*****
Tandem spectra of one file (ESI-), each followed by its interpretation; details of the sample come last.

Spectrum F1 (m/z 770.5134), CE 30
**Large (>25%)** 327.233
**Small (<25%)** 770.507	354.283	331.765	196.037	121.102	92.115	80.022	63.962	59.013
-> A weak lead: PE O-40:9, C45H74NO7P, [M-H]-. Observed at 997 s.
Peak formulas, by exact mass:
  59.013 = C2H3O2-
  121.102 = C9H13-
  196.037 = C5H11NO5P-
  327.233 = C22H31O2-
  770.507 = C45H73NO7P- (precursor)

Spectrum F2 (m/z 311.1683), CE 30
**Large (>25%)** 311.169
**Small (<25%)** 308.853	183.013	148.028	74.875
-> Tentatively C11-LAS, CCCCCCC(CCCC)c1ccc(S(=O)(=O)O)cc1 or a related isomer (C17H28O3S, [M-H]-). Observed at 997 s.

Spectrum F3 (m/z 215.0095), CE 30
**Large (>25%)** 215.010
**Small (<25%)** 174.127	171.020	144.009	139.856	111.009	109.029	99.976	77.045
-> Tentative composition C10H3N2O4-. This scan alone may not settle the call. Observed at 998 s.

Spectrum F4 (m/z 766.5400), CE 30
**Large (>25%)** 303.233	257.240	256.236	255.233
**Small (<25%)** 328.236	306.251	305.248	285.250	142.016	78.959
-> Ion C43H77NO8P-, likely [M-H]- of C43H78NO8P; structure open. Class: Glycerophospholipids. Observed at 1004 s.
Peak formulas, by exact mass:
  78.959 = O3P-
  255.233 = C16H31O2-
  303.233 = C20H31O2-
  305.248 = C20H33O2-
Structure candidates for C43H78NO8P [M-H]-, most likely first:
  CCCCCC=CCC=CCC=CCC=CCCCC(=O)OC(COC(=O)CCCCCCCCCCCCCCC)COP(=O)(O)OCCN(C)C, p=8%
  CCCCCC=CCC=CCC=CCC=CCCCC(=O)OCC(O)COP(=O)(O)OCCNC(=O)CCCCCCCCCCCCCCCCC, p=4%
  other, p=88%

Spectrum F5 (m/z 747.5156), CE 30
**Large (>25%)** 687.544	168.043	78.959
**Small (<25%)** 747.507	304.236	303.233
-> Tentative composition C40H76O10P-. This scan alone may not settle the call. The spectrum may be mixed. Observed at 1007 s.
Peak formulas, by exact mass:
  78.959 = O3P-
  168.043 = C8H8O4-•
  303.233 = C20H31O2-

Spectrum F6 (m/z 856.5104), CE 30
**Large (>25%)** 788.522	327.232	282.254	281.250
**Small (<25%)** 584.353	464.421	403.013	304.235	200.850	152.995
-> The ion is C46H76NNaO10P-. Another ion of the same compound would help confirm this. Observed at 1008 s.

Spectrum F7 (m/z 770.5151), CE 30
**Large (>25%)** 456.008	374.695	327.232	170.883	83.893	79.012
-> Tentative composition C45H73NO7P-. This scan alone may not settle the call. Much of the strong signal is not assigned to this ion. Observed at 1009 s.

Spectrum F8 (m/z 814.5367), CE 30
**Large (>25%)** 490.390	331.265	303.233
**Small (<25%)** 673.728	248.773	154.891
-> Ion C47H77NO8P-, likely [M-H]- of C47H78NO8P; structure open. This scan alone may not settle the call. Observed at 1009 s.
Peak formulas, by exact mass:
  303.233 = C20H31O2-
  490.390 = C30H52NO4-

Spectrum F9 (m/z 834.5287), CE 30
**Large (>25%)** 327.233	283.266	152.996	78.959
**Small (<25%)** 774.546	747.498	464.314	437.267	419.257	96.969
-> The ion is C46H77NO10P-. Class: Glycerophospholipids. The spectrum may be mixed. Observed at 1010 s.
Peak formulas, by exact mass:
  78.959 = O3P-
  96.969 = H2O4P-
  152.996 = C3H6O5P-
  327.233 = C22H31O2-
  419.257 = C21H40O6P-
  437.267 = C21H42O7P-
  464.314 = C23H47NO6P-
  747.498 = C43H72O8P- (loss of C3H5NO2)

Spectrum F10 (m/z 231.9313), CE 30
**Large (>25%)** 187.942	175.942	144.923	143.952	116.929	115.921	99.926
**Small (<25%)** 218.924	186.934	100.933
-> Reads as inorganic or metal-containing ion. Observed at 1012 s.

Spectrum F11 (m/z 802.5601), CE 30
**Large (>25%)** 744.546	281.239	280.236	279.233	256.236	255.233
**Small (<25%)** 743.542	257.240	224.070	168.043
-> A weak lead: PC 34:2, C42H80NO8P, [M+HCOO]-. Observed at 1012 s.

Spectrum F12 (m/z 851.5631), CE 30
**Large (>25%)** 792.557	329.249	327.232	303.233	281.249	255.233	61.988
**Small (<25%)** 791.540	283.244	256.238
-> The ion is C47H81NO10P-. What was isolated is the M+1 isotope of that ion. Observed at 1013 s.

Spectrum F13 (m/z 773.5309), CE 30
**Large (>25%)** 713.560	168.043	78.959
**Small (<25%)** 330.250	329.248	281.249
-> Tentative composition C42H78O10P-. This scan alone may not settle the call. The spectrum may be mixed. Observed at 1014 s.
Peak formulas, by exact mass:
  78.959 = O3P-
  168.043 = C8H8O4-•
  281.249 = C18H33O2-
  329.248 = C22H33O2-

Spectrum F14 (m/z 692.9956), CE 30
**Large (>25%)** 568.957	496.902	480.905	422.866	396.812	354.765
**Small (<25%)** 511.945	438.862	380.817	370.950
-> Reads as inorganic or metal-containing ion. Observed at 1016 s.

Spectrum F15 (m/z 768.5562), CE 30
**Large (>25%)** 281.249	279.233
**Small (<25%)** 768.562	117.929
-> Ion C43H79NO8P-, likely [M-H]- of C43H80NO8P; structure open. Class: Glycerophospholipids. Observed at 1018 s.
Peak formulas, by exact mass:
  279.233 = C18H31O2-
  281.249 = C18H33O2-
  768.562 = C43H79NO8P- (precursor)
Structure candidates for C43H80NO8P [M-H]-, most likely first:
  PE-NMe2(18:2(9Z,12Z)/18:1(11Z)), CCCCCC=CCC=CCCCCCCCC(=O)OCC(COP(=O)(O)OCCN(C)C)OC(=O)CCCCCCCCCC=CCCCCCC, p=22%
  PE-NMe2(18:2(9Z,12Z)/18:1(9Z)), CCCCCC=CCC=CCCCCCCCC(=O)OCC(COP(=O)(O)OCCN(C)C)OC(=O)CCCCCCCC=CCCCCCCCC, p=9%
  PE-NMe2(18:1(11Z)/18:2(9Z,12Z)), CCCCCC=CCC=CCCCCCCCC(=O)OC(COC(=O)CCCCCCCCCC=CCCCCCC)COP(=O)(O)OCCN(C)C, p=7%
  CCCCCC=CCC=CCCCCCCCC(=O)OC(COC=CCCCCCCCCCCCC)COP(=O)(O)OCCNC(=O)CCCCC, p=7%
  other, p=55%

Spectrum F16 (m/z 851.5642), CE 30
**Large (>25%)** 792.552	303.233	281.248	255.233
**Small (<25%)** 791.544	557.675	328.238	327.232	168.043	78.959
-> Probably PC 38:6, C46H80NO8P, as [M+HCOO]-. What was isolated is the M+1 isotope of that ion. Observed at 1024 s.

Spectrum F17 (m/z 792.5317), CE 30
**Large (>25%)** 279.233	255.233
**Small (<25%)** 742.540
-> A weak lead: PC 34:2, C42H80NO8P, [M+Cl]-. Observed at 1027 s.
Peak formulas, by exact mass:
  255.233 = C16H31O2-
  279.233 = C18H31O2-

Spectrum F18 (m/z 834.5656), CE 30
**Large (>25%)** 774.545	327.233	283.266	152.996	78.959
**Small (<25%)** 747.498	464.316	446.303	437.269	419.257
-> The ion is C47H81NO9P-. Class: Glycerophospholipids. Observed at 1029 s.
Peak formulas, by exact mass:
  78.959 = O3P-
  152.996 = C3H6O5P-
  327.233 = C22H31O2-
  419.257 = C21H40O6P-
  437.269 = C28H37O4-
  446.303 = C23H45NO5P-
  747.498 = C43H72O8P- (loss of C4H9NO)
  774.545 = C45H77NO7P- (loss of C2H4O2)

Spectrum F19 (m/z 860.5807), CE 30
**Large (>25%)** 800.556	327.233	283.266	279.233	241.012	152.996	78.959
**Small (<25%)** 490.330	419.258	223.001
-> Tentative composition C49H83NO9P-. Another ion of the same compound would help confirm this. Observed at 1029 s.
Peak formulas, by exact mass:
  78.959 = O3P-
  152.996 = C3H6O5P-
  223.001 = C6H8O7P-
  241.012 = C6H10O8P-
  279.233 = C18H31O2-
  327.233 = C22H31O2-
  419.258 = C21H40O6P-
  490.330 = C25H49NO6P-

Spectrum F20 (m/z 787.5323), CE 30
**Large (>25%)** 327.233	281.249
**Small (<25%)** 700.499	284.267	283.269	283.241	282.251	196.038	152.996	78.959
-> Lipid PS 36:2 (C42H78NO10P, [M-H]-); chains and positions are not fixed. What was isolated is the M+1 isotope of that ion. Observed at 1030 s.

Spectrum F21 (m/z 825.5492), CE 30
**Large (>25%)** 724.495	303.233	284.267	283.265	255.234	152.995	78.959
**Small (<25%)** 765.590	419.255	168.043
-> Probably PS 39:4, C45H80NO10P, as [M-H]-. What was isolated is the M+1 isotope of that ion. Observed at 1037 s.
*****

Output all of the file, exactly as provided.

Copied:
Tandem spectra of one file (ESI-), each followed by its interpretation; details of the sample come last.

Spectrum F1 (m/z 770.5134), CE 30
**Large (>25%)** 327.233
**Small (<25%)** 770.507	354.283	331.765	196.037	121.102	92.115	80.022	63.962	59.013
-> A weak lead: PE O-40:9, C45H74NO7P, [M-H]-. Observed at 997 s.
Peak formulas, by exact mass:
  59.013 = C2H3O2-
  121.102 = C9H13-
  196.037 = C5H11NO5P-
  327.233 = C22H31O2-
  770.507 = C45H73NO7P- (precursor)

Spectrum F2 (m/z 311.1683), CE 30
**Large (>25%)** 311.169
**Small (<25%)** 308.853	183.013	148.028	74.875
-> Tentatively C11-LAS, CCCCCCC(CCCC)c1ccc(S(=O)(=O)O)cc1 or a related isomer (C17H28O3S, [M-H]-). Observed at 997 s.

Spectrum F3 (m/z 215.0095), CE 30
**Large (>25%)** 215.010
**Small (<25%)** 174.127	171.020	144.009	139.856	111.009	109.029	99.976	77.045
-> Tentative composition C10H3N2O4-. This scan alone may not settle the call. Observed at 998 s.

Spectrum F4 (m/z 766.5400), CE 30
**Large (>25%)** 303.233	257.240	256.236	255.233
**Small (<25%)** 328.236	306.251	305.248	285.250	142.016	78.959
-> Ion C43H77NO8P-, likely [M-H]- of C43H78NO8P; structure open. Class: Glycerophospholipids. Observed at 1004 s.
Peak formulas, by exact mass:
  78.959 = O3P-
  255.233 = C16H31O2-
  303.233 = C20H31O2-
  305.248 = C20H33O2-
Structure candidates for C43H78NO8P [M-H]-, most likely first:
  CCCCCC=CCC=CCC=CCC=CCCCC(=O)OC(COC(=O)CCCCCCCCCCCCCCC)COP(=O)(O)OCCN(C)C, p=8%
  CCCCCC=CCC=CCC=CCC=CCCCC(=O)OCC(O)COP(=O)(O)OCCNC(=O)CCCCCCCCCCCCCCCCC, p=4%
  other, p=88%

Spectrum F5 (m/z 747.5156), CE 30
**Large (>25%)** 687.544	168.043	78.959
**Small (<25%)** 747.507	304.236	303.233
-> Tentative composition C40H76O10P-. This scan alone may not settle the call. The spectrum may be mixed. Observed at 1007 s.
Peak formulas, by exact mass:
  78.959 = O3P-
  168.043 = C8H8O4-•
  303.233 = C20H31O2-

Spectrum F6 (m/z 856.5104), CE 30
**Large (>25%)** 788.522	327.232	282.254	281.250
**Small (<25%)** 584.353	464.421	403.013	304.235	200.850	152.995
-> The ion is C46H76NNaO10P-. Another ion of the same compound would help confirm this. Observed at 1008 s.

Spectrum F7 (m/z 770.5151), CE 30
**Large (>25%)** 456.008	374.695	327.232	170.883	83.893	79.012
-> Tentative composition C45H73NO7P-. This scan alone may not settle the call. Much of the strong signal is not assigned to this ion. Observed at 1009 s.

Spectrum F8 (m/z 814.5367), CE 30
**Large (>25%)** 490.390	331.265	303.233
**Small (<25%)** 673.728	248.773	154.891
-> Ion C47H77NO8P-, likely [M-H]- of C47H78NO8P; structure open. This scan alone may not settle the call. Observed at 1009 s.
Peak formulas, by exact mass:
  303.233 = C20H31O2-
  490.390 = C30H52NO4-

Spectrum F9 (m/z 834.5287), CE 30
**Large (>25%)** 327.233	283.266	152.996	78.959
**Small (<25%)** 774.546	747.498	464.314	437.267	419.257	96.969
-> The ion is C46H77NO10P-. Class: Glycerophospholipids. The spectrum may be mixed. Observed at 1010 s.
Peak formulas, by exact mass:
  78.959 = O3P-
  96.969 = H2O4P-
  152.996 = C3H6O5P-
  327.233 = C22H31O2-
  419.257 = C21H40O6P-
  437.267 = C21H42O7P-
  464.314 = C23H47NO6P-
  747.498 = C43H72O8P- (loss of C3H5NO2)

Spectrum F10 (m/z 231.9313), CE 30
**Large (>25%)** 187.942	175.942	144.923	143.952	116.929	115.921	99.926
**Small (<25%)** 218.924	186.934	100.933
-> Reads as inorganic or metal-containing ion. Observed at 1012 s.

Spectrum F11 (m/z 802.5601), CE 30
**Large (>25%)** 744.546	281.239	280.236	279.233	256.236	255.233
**Small (<25%)** 743.542	257.240	224.070	168.043
-> A weak lead: PC 34:2, C42H80NO8P, [M+HCOO]-. Observed at 1012 s.

Spectrum F12 (m/z 851.5631), CE 30
**Large (>25%)** 792.557	329.249	327.232	303.233	281.249	255.233	61.988
**Small (<25%)** 791.540	283.244	256.238
-> The ion is C47H81NO10P-. What was isolated is the M+1 isotope of that ion. Observed at 1013 s.

Spectrum F13 (m/z 773.5309), CE 30
**Large (>25%)** 713.560	168.043	78.959
**Small (<25%)** 330.250	329.248	281.249
-> Tentative composition C42H78O10P-. This scan alone may not settle the call. The spectrum may be mixed. Observed at 1014 s.
Peak formulas, by exact mass:
  78.959 = O3P-
  168.043 = C8H8O4-•
  281.249 = C18H33O2-
  329.248 = C22H33O2-

Spectrum F14 (m/z 692.9956), CE 30
**Large (>25%)** 568.957	496.902	480.905	422.866	396.812	354.765
**Small (<25%)** 511.945	438.862	380.817	370.950
-> Reads as inorganic or metal-containing ion. Observed at 1016 s.

Spectrum F15 (m/z 768.5562), CE 30
**Large (>25%)** 281.249	279.233
**Small (<25%)** 768.562	117.929
-> Ion C43H79NO8P-, likely [M-H]- of C43H80NO8P; structure open. Class: Glycerophospholipids. Observed at 1018 s.
Peak formulas, by exact mass:
  279.233 = C18H31O2-
  281.249 = C18H33O2-
  768.562 = C43H79NO8P- (precursor)
Structure candidates for C43H80NO8P [M-H]-, most likely first:
  PE-NMe2(18:2(9Z,12Z)/18:1(11Z)), CCCCCC=CCC=CCCCCCCCC(=O)OCC(COP(=O)(O)OCCN(C)C)OC(=O)CCCCCCCCCC=CCCCCCC, p=22%
  PE-NMe2(18:2(9Z,12Z)/18:1(9Z)), CCCCCC=CCC=CCCCCCCCC(=O)OCC(COP(=O)(O)OCCN(C)C)OC(=O)CCCCCCCC=CCCCCCCCC, p=9%
  PE-NMe2(18:1(11Z)/18:2(9Z,12Z)), CCCCCC=CCC=CCCCCCCCC(=O)OC(COC(=O)CCCCCCCCCC=CCCCCCC)COP(=O)(O)OCCN(C)C, p=7%
  CCCCCC=CCC=CCCCCCCCC(=O)OC(COC=CCCCCCCCCCCCC)COP(=O)(O)OCCNC(=O)CCCCC, p=7%
  other, p=55%

Spectrum F16 (m/z 851.5642), CE 30
**Large (>25%)** 792.552	303.233	281.248	255.233
**Small (<25%)** 791.544	557.675	328.238	327.232	168.043	78.959
-> Probably PC 38:6, C46H80NO8P, as [M+HCOO]-. What was isolated is the M+1 isotope of that ion. Observed at 1024 s.

Spectrum F17 (m/z 792.5317), CE 30
**Large (>25%)** 279.233	255.233
**Small (<25%)** 742.540
-> A weak lead: PC 34:2, C42H80NO8P, [M+Cl]-. Observed at 1027 s.
Peak formulas, by exact mass:
  255.233 = C16H31O2-
  279.233 = C18H31O2-

Spectrum F18 (m/z 834.5656), CE 30
**Large (>25%)** 774.545	327.233	283.266	152.996	78.959
**Small (<25%)** 747.498	464.316	446.303	437.269	419.257
-> The ion is C47H81NO9P-. Class: Glycerophospholipids. Observed at 1029 s.
Peak formulas, by exact mass:
  78.959 = O3P-
  152.996 = C3H6O5P-
  327.233 = C22H31O2-
  419.257 = C21H40O6P-
  437.269 = C28H37O4-
  446.303 = C23H45NO5P-
  747.498 = C43H72O8P- (loss of C4H9NO)
  774.545 = C45H77NO7P- (loss of C2H4O2)

Spectrum F19 (m/z 860.5807), CE 30
**Large (>25%)** 800.556	327.233	283.266	279.233	241.012	152.996	78.959
**Small (<25%)** 490.330	419.258	223.001
-> Tentative composition C49H83NO9P-. Another ion of the same compound would help confirm this. Observed at 1029 s.
Peak formulas, by exact mass:
  78.959 = O3P-
  152.996 = C3H6O5P-
  223.001 = C6H8O7P-
  241.012 = C6H10O8P-
  279.233 = C18H31O2-
  327.233 = C22H31O2-
  419.258 = C21H40O6P-
  490.330 = C25H49NO6P-

Spectrum F20 (m/z 787.5323), CE 30
**Large (>25%)** 327.233	281.249
**Small (<25%)** 700.499	284.267	283.269	283.241	282.251	196.038	152.996	78.959
-> Lipid PS 36:2 (C42H78NO10P, [M-H]-); chains and positions are not fixed. What was isolated is the M+1 isotope of that ion. Observed at 1030 s.

Spectrum F21 (m/z 825.5492), CE 30
**Large (>25%)** 724.495	303.233	284.267	283.265	255.234	152.995	78.959
**Small (<25%)** 765.590	419.255	168.043
-> Probably PS 39:4, C45H80NO10P, as [M-H]-. What was isolated is the M+1 isotope of that ion. Observed at 1037 s.